Stress does not cause allergies, but it can make an existing reaction worse by increasing the level of histamine in the bloodstream.
Can allergies be cured?
While allergies are genetically determined, allergy shots can allow the appearance of a cure possibly for life. That is to say, many patients eventually stop shots, have no symptoms, and stop all medications.
What are allergy shots?
Allergy shots are the current treatment of choice for those allergic patients who are not controlled by simple medications and avoidance: children for whom medications are not desired, all those with asthma or chronic unresponsive sinusitis or bronchitis, and all those with seasonal and year-round allergy symptoms. Allergy shots are often referred to as immunotherapy treatment and actually contain extracts of the very same substances that the patient is allergic to. The shots are virtually painless, quick, are considered comparatively safe even for pregnant women, and have virtually no side effects except for rare mostly minor allergic reactions.
Convenience is assured by the fact that we do not make appointments for shots, making it easy to just come in and get treated quickly at any time we are open. Safety is our highest priority and is assured by our extensive use of higher tech methods to assure the right patient gets the right shot. First, shot patients are signed in, and their records called up by the use of fingerprints. The patient's photo shows up on the screen and guarantees the authenticity of that patient's record. Finally, the patient is shown his or her vial containing the shot serum and is asked to confirm his or her identity. None of these measures is standard in the general protocols of allergy clinics, and we know of nowhere else these measures are routinely used.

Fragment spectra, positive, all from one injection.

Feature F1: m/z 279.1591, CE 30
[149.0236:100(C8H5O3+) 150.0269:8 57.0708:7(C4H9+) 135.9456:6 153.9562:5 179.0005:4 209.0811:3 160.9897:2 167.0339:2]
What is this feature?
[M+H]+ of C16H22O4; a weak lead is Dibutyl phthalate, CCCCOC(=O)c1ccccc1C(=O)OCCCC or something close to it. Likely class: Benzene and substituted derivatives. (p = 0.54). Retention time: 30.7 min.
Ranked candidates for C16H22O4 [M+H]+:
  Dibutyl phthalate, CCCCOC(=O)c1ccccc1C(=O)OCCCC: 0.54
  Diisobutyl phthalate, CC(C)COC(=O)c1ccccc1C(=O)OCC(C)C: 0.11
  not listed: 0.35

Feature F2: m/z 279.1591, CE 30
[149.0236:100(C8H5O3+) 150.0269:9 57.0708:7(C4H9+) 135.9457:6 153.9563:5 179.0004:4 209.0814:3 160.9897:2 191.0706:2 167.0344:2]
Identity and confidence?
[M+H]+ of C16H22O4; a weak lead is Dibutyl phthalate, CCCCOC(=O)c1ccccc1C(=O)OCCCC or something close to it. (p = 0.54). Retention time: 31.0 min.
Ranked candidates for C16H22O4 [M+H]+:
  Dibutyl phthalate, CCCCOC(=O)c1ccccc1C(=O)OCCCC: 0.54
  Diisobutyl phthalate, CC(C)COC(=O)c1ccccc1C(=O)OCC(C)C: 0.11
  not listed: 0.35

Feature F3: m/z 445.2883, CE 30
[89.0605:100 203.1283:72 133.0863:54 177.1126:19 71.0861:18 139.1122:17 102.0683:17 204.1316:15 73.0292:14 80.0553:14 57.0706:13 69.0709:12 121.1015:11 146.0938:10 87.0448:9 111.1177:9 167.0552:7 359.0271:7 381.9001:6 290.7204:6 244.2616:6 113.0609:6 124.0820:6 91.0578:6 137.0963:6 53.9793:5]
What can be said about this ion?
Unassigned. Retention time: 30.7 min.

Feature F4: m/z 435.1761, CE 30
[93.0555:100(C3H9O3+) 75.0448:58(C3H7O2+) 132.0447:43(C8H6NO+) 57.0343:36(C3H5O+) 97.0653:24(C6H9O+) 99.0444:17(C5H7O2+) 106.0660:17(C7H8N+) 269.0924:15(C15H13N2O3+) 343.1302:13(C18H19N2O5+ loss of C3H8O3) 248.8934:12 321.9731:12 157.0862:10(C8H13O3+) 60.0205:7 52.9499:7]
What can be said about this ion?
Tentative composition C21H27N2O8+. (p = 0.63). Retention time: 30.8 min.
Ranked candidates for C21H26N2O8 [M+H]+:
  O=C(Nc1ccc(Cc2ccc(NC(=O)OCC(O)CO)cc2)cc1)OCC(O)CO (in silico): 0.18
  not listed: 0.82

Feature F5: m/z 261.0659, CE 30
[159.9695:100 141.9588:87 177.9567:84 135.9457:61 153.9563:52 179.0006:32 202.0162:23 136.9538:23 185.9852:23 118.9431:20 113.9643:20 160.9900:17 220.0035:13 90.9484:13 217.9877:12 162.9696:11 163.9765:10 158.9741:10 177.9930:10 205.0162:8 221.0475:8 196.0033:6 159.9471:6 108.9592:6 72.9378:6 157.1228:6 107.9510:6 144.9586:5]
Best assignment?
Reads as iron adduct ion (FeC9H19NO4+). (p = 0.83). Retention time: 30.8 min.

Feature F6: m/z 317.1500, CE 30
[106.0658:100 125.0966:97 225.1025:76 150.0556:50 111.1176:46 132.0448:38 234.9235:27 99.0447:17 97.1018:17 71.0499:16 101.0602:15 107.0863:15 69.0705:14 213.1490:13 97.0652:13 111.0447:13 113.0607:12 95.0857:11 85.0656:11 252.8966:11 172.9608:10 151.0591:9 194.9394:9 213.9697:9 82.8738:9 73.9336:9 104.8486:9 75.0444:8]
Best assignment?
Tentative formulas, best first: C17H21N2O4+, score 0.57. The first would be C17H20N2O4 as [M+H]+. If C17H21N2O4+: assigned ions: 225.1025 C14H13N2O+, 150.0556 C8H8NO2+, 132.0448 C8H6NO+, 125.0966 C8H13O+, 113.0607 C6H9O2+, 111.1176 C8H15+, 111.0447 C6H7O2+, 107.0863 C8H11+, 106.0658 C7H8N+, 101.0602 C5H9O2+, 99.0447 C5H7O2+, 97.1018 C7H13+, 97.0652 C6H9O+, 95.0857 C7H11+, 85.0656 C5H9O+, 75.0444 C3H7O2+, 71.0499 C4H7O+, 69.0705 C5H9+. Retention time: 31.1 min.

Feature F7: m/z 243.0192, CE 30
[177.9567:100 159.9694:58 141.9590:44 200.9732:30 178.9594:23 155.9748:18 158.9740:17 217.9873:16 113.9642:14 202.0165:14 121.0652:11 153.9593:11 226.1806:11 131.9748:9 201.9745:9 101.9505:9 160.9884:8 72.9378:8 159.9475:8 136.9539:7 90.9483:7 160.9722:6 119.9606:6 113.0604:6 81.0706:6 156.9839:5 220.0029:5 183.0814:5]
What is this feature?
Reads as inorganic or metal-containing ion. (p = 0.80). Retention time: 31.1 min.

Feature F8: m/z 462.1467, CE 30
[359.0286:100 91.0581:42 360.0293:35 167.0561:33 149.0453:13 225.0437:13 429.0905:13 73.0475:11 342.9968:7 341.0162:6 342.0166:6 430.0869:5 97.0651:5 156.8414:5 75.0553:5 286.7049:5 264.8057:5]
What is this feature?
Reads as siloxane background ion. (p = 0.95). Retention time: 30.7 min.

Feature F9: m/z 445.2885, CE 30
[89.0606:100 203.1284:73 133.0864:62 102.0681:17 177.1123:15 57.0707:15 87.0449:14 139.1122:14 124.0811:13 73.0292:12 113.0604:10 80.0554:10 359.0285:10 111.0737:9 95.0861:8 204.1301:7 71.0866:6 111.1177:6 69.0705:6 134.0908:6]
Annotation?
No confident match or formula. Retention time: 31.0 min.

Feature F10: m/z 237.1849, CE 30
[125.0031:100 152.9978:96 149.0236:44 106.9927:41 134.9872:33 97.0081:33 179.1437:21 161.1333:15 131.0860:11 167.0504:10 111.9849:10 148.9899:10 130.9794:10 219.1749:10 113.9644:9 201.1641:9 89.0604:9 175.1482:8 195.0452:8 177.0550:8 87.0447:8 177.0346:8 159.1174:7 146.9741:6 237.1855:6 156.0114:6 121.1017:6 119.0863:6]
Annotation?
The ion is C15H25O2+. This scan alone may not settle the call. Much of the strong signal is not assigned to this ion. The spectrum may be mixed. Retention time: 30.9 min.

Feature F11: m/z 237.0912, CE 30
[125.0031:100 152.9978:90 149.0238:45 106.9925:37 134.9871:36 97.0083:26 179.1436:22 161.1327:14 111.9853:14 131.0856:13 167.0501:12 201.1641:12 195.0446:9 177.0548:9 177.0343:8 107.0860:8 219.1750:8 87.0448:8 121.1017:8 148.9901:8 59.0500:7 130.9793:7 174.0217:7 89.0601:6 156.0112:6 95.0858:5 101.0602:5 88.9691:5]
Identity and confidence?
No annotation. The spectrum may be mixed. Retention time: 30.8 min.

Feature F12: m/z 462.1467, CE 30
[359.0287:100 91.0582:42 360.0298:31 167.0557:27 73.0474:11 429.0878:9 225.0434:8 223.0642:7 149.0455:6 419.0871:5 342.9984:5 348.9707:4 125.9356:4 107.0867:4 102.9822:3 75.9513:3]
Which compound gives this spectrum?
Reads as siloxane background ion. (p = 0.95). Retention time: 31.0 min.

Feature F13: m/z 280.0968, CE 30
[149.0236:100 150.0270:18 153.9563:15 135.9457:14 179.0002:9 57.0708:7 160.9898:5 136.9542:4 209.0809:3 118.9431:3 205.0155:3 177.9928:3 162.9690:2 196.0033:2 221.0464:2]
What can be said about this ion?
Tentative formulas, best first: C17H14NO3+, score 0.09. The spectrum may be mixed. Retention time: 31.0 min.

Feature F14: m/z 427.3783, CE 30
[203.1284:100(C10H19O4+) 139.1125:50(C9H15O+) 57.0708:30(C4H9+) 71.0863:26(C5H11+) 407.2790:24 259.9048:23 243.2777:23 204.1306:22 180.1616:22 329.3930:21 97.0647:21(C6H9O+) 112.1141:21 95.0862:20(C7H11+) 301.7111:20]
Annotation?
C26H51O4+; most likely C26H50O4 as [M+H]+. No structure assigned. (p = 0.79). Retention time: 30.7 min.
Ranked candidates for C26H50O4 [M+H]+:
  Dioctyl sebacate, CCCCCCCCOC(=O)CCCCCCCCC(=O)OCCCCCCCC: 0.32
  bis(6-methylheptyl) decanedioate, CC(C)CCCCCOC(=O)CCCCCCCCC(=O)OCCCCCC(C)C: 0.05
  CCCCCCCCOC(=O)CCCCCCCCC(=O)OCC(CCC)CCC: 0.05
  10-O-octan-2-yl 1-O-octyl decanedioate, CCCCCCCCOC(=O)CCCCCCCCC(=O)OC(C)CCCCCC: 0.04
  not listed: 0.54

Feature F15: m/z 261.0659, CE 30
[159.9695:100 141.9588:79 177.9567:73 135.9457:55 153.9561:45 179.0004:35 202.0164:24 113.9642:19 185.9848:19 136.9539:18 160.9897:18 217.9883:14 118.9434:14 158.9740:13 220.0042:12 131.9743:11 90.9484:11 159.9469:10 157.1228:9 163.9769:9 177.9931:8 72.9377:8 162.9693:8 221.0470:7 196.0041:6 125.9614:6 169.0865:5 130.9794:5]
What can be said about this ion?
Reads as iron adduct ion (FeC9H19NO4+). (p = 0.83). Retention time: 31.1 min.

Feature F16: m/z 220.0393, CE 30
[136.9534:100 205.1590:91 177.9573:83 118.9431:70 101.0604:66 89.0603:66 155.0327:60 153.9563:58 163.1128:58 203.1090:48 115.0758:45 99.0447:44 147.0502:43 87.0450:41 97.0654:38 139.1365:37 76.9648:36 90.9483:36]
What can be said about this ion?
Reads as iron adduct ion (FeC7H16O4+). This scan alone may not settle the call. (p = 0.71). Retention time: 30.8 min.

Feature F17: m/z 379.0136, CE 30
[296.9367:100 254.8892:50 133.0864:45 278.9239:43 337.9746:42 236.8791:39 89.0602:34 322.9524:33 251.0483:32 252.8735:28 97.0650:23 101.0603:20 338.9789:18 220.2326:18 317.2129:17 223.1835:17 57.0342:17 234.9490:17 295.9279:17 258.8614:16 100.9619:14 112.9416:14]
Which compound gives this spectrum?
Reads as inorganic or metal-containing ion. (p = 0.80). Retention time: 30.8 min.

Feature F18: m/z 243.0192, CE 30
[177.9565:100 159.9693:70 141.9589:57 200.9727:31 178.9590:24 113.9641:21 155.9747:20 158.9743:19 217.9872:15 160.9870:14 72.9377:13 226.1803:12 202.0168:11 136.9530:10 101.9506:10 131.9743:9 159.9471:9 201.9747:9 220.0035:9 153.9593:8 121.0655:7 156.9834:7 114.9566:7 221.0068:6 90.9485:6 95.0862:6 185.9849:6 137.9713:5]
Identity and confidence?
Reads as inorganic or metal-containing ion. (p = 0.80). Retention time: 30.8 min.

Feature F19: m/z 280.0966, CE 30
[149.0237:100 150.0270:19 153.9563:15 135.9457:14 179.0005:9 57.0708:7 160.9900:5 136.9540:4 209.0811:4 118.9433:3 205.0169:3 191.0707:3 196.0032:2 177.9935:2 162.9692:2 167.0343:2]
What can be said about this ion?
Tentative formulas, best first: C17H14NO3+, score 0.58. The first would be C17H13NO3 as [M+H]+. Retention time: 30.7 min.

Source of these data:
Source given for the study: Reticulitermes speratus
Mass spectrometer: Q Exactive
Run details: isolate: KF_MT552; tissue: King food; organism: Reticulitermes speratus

Fortunately, the result of allergy immunotherapy is usually the disappearance of the allergy symptoms, the cessation of need for medications, and, surprisingly, the end of the immunotherapy itself. In fact, the treatment is overwhelmingly successful and most patients can look forward to a lifetime of freedom from symptoms and depressing medications.
The shots can be taken once or twice a week for the initial period of eight to fourteen months, depending on the patient’s schedule, at which time the maximum dose and relief is reached. After that, the shots are rapidly tapered to once a month for a couple years and then realistically discontinued for life. These results have been common for many years, and relapses after cessation of shots are extremely rare and easy to treat.
Interestingly, immunotherapy not only seems to “cure” a patient’s current allergy symptoms but also prevents any worsening of the patient’s symptoms and, importantly, the appearance of new and possibly worse symptoms. When it comes to “asthma,” this feature is highly desirable!